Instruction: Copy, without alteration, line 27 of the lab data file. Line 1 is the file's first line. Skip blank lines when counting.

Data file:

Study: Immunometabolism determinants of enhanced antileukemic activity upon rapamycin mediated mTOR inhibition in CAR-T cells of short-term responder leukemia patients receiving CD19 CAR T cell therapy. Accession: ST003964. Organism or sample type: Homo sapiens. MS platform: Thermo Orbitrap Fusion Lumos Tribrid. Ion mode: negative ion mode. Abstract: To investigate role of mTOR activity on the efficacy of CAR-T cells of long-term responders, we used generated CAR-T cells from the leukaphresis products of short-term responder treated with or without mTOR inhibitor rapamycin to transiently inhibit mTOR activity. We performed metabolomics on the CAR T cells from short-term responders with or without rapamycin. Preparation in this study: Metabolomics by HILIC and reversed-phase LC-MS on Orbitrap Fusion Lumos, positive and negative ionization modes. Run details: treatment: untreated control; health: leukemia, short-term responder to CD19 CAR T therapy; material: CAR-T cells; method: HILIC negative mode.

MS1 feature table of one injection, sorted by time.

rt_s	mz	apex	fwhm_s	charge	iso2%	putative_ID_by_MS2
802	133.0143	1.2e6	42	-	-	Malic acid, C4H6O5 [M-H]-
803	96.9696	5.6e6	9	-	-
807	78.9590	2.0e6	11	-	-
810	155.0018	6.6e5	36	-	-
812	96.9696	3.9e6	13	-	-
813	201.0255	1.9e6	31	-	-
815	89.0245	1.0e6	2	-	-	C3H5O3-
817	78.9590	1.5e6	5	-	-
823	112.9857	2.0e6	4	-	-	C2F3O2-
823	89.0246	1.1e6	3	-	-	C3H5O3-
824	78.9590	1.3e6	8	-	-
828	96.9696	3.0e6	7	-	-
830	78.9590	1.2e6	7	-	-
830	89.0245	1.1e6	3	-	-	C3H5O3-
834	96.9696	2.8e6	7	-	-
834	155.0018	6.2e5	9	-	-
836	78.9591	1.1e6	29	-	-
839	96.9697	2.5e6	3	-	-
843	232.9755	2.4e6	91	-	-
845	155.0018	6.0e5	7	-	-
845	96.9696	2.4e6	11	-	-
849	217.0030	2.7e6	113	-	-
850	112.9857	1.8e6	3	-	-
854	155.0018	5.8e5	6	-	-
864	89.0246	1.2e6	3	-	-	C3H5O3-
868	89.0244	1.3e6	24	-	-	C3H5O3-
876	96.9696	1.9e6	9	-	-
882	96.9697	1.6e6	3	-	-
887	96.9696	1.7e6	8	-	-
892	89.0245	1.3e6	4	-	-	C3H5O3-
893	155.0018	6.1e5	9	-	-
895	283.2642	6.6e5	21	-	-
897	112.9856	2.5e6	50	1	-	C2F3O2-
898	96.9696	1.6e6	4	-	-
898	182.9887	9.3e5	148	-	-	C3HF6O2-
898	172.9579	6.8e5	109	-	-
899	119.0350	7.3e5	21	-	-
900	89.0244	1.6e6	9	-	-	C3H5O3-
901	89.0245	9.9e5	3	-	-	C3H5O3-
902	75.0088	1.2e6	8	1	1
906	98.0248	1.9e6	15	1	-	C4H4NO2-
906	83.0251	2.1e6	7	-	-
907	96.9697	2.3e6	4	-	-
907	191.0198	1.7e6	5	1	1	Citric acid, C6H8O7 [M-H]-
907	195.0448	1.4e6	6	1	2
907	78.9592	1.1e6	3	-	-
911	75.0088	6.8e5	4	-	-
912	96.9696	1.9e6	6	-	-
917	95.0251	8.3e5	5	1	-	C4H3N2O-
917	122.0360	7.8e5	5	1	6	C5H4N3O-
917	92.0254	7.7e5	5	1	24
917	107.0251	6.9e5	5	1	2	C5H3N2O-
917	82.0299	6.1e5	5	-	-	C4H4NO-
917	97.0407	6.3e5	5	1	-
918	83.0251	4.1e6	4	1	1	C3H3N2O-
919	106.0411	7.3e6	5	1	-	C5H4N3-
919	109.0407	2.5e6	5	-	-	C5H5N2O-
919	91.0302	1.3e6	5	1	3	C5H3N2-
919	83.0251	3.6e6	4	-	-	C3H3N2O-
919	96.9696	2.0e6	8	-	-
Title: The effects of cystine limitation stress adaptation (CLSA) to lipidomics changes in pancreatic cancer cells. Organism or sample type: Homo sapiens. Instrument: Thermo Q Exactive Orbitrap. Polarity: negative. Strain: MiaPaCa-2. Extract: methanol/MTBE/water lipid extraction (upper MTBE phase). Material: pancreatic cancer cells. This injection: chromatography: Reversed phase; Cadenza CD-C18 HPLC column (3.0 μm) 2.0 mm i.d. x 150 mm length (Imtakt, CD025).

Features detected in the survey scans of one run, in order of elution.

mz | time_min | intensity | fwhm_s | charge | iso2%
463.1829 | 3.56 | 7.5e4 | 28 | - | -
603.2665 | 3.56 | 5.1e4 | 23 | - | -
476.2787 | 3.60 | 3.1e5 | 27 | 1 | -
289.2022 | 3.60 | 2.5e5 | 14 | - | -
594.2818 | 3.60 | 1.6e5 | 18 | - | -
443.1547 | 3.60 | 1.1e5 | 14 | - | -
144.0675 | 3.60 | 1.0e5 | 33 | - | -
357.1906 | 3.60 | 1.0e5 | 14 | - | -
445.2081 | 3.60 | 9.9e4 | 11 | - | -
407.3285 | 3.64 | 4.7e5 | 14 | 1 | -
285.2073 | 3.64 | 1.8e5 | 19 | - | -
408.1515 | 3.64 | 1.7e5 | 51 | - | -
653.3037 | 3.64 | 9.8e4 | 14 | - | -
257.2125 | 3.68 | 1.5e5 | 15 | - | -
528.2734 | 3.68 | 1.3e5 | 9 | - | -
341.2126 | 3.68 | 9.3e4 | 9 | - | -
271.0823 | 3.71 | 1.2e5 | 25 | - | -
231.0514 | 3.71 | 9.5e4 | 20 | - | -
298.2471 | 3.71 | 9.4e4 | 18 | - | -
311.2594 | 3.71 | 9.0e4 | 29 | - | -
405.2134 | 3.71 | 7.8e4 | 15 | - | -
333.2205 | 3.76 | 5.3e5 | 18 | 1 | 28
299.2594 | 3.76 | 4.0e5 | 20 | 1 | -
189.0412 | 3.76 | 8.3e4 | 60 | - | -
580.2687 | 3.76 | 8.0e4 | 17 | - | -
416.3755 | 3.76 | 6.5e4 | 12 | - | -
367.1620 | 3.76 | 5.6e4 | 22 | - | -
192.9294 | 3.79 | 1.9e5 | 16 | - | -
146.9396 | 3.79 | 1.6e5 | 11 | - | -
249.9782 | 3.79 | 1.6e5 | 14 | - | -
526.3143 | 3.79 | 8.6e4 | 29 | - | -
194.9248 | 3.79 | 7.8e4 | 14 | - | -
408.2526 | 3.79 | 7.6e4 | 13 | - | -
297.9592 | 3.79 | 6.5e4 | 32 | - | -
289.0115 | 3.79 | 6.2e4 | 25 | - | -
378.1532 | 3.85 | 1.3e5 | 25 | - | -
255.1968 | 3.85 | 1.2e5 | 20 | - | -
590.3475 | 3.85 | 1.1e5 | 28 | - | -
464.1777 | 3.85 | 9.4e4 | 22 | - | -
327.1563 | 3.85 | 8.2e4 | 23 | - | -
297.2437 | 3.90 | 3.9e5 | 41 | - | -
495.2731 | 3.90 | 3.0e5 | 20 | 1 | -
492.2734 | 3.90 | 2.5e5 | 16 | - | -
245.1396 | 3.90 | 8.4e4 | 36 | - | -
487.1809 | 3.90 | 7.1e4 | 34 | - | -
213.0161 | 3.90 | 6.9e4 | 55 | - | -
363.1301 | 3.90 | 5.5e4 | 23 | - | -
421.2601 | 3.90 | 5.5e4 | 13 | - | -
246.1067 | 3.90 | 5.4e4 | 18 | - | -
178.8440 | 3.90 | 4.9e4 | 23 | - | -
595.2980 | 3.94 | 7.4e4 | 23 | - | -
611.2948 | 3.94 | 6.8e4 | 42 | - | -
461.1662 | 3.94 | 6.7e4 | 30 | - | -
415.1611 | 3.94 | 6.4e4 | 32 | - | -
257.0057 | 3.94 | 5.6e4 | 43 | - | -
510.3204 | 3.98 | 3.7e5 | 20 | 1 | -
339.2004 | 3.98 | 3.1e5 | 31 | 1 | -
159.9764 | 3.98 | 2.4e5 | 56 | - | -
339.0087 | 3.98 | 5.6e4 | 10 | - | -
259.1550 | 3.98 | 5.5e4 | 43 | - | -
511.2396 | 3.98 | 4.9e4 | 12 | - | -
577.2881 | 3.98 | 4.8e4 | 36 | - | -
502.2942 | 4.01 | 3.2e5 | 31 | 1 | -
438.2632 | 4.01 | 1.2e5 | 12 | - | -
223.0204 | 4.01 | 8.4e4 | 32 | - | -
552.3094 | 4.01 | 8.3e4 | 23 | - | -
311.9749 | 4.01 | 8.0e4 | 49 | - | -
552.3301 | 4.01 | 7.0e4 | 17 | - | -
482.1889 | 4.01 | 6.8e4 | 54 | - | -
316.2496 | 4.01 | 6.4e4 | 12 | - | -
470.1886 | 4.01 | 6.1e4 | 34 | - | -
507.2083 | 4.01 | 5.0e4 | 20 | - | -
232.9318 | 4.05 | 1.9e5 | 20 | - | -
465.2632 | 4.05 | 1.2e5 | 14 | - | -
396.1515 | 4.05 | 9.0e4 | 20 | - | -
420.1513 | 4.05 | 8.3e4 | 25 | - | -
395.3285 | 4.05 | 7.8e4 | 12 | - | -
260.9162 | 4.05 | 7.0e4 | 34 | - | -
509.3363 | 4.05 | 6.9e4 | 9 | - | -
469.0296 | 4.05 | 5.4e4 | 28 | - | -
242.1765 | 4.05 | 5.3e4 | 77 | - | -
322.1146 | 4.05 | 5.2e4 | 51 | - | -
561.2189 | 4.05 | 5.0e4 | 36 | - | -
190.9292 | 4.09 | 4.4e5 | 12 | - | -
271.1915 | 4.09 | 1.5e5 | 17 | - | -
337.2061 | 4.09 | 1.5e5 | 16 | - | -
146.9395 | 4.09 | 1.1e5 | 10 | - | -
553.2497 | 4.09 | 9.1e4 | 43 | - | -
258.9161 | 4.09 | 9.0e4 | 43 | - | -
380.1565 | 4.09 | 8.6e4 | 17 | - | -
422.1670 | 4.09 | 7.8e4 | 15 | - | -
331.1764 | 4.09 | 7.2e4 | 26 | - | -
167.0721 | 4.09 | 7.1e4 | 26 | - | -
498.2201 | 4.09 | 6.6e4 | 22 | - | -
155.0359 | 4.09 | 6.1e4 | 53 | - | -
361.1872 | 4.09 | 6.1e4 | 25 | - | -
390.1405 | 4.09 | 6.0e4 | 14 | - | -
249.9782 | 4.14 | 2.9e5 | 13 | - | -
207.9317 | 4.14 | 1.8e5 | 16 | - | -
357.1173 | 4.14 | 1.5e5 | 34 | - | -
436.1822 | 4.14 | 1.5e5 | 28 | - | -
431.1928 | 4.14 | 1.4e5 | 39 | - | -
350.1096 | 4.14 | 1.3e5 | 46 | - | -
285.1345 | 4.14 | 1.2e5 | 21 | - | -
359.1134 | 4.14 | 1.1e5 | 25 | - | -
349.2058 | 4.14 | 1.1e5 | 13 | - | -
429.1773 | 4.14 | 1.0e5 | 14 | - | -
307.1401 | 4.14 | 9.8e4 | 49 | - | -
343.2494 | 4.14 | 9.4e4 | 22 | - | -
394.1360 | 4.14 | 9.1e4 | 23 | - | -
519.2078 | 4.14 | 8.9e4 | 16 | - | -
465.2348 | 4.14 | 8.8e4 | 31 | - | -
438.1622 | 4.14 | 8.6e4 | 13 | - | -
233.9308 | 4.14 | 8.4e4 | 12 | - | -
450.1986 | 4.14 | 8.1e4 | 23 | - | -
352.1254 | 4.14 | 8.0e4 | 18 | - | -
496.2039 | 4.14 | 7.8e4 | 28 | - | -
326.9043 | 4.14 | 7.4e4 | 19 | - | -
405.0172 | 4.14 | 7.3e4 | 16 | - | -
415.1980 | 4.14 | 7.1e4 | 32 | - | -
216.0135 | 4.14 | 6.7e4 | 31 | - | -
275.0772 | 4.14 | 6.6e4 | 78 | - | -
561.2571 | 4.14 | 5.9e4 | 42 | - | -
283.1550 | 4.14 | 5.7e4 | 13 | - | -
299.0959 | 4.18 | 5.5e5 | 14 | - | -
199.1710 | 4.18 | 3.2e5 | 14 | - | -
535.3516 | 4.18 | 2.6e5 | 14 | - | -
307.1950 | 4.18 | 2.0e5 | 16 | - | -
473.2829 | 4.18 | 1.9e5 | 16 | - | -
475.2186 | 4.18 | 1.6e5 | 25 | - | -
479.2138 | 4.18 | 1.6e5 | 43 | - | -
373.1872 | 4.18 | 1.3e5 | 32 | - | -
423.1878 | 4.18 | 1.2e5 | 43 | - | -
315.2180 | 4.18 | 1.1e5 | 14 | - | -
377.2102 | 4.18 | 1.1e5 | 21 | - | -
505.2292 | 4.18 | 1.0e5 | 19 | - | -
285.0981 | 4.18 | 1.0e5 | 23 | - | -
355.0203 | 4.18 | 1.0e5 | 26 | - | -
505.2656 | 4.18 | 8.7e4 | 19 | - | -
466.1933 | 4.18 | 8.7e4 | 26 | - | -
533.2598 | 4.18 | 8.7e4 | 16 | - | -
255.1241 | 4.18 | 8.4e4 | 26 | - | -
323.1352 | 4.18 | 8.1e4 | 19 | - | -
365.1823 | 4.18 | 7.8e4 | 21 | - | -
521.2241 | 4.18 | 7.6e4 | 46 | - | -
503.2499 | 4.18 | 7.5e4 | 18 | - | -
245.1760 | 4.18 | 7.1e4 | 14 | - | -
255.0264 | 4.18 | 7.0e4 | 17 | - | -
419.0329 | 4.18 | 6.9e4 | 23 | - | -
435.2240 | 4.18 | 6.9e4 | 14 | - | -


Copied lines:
854	155.0018	5.8e5	6	-	-